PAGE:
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Prevention of infections in patients with chronic lymphocytic leukemia

Author
Vicki Morrison, MD
Section Editor
Kieren A Marr, MD
Deputy Editor
Anna R Thorner, MD

INTRODUCTION

Infections have a major impact on the clinical course of patients with chronic lymphocytic leukemia (CLL). Patients with CLL have underlying abnormalities in immune function related to the primary disease process in addition to defects in immune function related to the specific antileukemic therapies administered. The spectrum of infections in CLL patients has expanded with the use of therapies such as the purine analogs and monoclonal antibodies (eg, alemtuzumab).

The approach to infection prevention will be reviewed here. The immune defects related to CLL and its therapy as well as the spectrum of infectious complications are discussed separately. (See "Risk of infections in patients with chronic lymphocytic leukemia".)

The management and complications of CLL are discussed separately. (See "Overview of the treatment of chronic lymphocytic leukemia" and "Selection of initial therapy for symptomatic or advanced chronic lymphocytic leukemia" and "Treatment of relapsed or refractory chronic lymphocytic leukemia" and "Overview of the complications of chronic lymphocytic leukemia".)

ANTIMICROBIAL PROPHYLAXIS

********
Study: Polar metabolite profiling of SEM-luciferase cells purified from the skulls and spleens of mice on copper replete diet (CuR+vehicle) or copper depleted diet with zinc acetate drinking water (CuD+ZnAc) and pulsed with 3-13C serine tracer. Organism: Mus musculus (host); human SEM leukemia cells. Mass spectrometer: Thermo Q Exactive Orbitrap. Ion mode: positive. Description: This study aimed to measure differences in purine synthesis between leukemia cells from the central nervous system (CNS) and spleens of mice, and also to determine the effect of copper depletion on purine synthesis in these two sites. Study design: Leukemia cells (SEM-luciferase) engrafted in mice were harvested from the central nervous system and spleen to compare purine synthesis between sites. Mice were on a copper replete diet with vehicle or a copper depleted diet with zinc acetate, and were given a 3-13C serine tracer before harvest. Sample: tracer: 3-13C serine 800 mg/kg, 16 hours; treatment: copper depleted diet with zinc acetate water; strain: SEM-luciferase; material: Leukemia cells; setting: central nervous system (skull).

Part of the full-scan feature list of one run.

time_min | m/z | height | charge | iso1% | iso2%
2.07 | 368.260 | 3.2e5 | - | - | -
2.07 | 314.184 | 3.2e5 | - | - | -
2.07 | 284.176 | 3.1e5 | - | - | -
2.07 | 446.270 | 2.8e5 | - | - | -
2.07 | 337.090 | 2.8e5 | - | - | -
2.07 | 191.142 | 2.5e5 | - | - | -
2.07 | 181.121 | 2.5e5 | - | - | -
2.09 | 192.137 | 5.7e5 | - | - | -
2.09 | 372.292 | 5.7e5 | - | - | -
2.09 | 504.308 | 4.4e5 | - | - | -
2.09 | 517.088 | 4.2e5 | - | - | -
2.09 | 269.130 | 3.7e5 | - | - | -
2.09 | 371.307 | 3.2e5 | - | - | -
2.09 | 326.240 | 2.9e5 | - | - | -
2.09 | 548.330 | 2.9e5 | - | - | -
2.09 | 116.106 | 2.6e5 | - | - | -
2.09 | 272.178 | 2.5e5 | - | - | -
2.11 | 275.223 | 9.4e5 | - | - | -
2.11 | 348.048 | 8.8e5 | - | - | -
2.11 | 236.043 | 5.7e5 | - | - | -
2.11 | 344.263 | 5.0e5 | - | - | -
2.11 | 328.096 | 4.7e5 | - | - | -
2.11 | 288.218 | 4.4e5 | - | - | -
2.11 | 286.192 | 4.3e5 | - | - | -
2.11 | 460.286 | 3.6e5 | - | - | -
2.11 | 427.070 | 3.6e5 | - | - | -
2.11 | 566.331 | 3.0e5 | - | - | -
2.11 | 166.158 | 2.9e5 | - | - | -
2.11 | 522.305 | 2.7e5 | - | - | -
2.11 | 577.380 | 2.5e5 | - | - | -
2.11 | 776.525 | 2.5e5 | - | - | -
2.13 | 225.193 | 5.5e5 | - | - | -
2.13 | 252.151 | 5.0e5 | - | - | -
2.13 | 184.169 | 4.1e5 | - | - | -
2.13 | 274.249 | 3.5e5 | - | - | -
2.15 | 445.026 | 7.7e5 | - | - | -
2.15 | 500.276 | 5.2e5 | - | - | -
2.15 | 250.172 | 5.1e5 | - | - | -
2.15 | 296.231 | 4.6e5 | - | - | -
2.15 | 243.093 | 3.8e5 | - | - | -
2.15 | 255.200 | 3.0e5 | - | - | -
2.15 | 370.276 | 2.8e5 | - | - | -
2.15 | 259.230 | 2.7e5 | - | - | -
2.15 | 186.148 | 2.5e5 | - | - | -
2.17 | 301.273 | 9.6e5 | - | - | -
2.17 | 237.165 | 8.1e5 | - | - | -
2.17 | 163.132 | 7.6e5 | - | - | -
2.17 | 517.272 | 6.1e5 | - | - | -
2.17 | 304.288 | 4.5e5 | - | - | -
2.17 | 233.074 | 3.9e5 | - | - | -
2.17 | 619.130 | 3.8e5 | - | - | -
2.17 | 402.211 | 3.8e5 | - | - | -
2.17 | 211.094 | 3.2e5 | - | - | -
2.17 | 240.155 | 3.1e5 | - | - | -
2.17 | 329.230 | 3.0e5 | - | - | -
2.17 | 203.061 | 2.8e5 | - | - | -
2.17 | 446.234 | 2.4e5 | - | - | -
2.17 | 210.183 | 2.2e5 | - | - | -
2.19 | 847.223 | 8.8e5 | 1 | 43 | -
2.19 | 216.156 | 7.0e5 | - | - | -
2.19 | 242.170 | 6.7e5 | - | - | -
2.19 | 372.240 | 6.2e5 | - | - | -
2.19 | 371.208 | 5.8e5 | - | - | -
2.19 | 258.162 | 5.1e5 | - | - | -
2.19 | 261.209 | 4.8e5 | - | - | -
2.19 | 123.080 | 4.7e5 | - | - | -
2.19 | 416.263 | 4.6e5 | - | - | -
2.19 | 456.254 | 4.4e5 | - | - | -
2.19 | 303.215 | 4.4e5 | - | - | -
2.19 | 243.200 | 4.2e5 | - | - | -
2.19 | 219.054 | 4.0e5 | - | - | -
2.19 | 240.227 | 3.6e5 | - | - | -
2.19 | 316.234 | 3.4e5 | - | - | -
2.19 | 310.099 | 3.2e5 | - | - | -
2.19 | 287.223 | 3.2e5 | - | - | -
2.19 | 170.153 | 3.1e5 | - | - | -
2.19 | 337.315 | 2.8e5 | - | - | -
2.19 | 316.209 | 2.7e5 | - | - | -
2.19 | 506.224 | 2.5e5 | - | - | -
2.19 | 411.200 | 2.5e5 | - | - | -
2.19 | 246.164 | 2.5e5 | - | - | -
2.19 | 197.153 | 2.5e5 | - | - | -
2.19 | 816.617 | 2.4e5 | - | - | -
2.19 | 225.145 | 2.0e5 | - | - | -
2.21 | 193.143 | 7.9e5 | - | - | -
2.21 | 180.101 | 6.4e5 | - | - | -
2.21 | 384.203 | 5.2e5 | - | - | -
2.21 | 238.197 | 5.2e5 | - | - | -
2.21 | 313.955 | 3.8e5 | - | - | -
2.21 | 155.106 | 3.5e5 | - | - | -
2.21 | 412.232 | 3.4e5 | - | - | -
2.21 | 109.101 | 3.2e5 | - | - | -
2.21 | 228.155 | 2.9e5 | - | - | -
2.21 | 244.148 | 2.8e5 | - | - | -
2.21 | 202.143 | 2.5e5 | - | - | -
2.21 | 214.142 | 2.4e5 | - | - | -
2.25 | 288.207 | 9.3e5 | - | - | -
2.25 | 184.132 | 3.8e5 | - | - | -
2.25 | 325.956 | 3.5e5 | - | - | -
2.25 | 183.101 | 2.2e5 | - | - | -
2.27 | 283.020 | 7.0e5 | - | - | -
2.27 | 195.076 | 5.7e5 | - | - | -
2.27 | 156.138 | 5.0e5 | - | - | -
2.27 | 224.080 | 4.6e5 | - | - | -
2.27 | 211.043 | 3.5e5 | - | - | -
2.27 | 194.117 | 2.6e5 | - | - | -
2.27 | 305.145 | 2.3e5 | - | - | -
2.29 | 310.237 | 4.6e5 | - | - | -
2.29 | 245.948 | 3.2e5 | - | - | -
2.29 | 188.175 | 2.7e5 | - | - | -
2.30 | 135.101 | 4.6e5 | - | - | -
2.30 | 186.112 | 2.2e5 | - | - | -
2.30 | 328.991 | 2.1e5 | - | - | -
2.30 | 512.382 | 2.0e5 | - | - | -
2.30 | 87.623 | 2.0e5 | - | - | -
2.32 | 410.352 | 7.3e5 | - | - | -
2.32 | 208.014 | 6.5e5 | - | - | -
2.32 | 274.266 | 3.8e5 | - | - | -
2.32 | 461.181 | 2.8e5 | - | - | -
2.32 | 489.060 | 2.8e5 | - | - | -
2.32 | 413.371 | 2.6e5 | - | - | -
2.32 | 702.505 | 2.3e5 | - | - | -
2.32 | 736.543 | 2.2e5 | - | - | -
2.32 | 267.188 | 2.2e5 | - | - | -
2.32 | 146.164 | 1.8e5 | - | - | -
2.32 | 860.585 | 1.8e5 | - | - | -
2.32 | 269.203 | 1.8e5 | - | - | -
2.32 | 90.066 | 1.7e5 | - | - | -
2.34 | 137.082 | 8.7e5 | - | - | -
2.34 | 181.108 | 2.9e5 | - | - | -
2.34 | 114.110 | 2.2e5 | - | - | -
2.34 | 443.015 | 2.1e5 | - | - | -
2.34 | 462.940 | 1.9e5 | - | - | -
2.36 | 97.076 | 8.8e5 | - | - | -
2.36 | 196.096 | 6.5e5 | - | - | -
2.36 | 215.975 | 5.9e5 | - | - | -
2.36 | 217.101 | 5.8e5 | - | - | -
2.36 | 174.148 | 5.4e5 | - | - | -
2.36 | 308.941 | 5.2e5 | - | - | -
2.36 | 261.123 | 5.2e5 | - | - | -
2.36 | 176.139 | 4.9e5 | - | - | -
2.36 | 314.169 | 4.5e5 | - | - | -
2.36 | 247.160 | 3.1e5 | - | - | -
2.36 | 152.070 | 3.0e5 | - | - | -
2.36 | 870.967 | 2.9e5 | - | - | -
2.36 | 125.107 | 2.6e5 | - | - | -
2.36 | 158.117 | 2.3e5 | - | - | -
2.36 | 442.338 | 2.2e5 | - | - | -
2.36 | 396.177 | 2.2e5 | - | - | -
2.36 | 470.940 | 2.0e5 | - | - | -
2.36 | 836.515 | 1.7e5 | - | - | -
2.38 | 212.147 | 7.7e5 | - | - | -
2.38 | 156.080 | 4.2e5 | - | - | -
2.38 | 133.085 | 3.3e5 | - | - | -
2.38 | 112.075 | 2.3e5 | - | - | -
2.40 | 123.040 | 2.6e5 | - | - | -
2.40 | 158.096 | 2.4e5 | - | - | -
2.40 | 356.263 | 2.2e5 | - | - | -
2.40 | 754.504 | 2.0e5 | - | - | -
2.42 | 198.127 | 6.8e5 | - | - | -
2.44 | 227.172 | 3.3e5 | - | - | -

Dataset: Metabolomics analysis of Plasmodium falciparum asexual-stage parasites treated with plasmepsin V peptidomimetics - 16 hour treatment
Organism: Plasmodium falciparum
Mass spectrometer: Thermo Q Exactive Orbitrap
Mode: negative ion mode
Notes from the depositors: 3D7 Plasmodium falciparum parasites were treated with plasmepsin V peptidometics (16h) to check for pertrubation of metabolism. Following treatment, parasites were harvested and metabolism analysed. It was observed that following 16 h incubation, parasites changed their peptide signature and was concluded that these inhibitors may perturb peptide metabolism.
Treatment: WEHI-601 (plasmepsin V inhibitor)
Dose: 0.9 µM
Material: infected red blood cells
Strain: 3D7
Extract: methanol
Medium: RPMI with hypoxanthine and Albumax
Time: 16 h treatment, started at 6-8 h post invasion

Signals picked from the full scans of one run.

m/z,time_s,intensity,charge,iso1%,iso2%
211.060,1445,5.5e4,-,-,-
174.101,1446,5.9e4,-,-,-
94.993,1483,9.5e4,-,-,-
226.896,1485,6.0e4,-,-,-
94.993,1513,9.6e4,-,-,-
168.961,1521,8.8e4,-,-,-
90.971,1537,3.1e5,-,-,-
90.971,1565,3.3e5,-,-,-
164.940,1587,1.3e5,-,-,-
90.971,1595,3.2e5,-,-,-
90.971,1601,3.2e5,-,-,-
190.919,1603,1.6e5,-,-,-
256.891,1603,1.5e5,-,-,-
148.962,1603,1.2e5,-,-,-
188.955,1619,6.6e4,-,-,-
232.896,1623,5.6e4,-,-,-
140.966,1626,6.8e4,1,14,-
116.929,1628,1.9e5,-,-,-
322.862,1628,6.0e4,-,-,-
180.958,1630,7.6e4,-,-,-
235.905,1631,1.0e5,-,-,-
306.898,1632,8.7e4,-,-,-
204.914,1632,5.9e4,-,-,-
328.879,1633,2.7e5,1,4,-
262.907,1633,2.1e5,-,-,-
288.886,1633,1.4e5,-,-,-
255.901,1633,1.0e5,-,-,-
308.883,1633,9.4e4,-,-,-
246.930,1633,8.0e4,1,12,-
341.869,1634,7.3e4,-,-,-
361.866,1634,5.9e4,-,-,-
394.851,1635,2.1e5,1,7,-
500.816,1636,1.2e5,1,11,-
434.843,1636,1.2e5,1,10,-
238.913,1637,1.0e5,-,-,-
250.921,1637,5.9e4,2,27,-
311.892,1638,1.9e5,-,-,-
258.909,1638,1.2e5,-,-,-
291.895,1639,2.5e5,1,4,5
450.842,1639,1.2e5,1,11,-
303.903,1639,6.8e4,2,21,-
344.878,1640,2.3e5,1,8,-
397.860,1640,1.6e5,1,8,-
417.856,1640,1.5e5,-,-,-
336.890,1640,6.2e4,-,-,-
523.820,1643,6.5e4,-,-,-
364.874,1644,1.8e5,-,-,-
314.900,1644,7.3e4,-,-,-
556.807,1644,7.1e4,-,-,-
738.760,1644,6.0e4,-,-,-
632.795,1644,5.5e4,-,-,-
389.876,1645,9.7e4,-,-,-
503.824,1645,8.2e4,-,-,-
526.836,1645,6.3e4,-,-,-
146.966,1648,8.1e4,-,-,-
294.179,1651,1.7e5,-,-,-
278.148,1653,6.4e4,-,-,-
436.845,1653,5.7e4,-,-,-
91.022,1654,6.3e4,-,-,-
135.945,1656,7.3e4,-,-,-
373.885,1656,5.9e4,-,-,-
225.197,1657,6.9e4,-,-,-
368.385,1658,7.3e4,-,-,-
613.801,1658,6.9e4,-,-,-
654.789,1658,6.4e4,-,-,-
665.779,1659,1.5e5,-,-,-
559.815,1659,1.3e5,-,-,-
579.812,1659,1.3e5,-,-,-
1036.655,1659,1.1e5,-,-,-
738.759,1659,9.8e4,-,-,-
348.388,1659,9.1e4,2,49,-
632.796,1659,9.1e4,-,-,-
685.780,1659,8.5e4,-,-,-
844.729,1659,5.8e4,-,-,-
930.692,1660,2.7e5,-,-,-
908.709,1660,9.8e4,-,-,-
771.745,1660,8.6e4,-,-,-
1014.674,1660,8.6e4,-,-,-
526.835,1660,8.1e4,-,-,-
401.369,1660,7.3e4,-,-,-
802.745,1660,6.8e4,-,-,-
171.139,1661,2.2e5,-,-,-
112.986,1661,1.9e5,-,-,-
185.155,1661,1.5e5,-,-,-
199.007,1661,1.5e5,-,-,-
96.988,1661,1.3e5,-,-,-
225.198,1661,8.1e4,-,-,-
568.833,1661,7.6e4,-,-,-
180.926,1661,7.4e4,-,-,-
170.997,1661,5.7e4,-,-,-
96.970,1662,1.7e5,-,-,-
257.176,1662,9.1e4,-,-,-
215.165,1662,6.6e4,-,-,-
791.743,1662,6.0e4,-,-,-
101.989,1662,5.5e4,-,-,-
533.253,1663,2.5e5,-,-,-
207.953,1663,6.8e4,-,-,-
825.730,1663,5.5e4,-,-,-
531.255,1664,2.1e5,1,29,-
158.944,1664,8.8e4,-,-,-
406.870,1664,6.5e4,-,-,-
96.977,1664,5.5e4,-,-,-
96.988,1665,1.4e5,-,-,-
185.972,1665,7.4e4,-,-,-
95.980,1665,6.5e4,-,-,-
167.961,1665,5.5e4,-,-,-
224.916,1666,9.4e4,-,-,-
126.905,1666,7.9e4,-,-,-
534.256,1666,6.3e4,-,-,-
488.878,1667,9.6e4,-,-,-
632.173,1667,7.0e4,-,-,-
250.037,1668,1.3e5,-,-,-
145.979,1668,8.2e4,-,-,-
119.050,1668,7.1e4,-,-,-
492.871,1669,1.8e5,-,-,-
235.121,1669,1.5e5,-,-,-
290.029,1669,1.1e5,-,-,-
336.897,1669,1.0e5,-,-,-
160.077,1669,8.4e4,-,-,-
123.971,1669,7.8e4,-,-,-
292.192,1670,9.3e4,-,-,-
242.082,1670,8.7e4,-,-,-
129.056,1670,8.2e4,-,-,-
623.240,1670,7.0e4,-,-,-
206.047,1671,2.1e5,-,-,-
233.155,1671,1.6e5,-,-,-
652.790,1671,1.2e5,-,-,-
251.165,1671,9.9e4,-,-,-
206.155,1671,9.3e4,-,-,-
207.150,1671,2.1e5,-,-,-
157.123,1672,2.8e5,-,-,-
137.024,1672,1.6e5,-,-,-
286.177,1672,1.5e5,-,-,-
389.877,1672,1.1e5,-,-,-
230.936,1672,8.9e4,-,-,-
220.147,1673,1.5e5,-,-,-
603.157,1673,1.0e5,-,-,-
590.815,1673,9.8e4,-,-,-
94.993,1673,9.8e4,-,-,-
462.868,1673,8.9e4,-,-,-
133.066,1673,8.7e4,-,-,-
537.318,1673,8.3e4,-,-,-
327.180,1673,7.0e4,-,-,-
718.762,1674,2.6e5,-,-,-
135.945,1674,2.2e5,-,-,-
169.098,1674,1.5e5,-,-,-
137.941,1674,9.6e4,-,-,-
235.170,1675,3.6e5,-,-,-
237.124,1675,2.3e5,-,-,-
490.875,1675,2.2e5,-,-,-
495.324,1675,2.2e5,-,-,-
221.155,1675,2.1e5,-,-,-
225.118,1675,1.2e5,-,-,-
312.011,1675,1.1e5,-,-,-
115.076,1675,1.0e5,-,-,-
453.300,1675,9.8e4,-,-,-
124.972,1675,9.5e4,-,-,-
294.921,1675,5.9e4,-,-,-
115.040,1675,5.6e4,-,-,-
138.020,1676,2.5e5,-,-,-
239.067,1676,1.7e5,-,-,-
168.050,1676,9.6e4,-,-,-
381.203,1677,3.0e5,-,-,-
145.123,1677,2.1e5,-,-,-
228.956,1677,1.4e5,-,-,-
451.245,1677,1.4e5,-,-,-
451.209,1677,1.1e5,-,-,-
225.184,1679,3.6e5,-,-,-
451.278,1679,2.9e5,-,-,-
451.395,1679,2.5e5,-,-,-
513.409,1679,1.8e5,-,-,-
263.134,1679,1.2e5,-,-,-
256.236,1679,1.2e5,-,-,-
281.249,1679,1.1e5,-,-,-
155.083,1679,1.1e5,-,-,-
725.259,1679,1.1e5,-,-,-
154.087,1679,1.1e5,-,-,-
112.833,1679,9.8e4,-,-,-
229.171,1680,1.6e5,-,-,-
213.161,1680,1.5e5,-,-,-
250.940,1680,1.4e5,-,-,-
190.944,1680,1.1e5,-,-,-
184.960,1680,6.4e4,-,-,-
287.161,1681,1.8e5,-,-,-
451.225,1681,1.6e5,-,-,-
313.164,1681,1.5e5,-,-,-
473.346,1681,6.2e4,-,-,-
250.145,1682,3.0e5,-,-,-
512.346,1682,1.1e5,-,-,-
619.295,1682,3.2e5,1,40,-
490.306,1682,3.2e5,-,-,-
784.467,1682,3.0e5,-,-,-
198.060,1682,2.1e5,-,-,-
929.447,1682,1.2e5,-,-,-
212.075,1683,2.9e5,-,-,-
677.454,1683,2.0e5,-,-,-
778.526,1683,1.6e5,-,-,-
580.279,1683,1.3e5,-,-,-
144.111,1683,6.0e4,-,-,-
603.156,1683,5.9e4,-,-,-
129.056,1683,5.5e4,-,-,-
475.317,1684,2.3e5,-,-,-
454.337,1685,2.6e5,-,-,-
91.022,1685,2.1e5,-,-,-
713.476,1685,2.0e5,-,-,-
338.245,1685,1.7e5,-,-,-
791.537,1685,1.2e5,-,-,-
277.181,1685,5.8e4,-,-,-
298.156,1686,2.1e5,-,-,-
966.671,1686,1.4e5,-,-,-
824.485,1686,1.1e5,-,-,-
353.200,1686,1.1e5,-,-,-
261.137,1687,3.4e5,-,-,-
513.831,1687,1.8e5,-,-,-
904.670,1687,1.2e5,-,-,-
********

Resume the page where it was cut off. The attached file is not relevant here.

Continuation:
General approach — There have been no randomized trials evaluating the use of prophylactic antimicrobials in patients with chronic lymphocytic leukemia (CLL), and there are no evidence-based guidelines for antimicrobial prophylaxis in this population. Most recommendations for antimicrobial prophylaxis have been extrapolated from prophylactic regimens used in treatment trials as well as from anecdotal reports. Since the immune defects caused by specific CLL therapies have significant impact on subsequent infectious complications, our prophylaxis recommendations vary depending upon the type of therapy used (table 1). Additional considerations that impact antimicrobial prophylaxis in individual patients are treatment status (treatment naïve versus heavily pretreated) and past history of infections. There are no unique prophylaxis recommendations for older adults versus younger patients [1].

Suggested prophylactic regimens (for those with an indication) are summarized in the following Table (table 2).

                 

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Literature review current through: Nov 2016. | This topic last updated: Wed Mar 30 00:00:00 GMT+00:00 2016.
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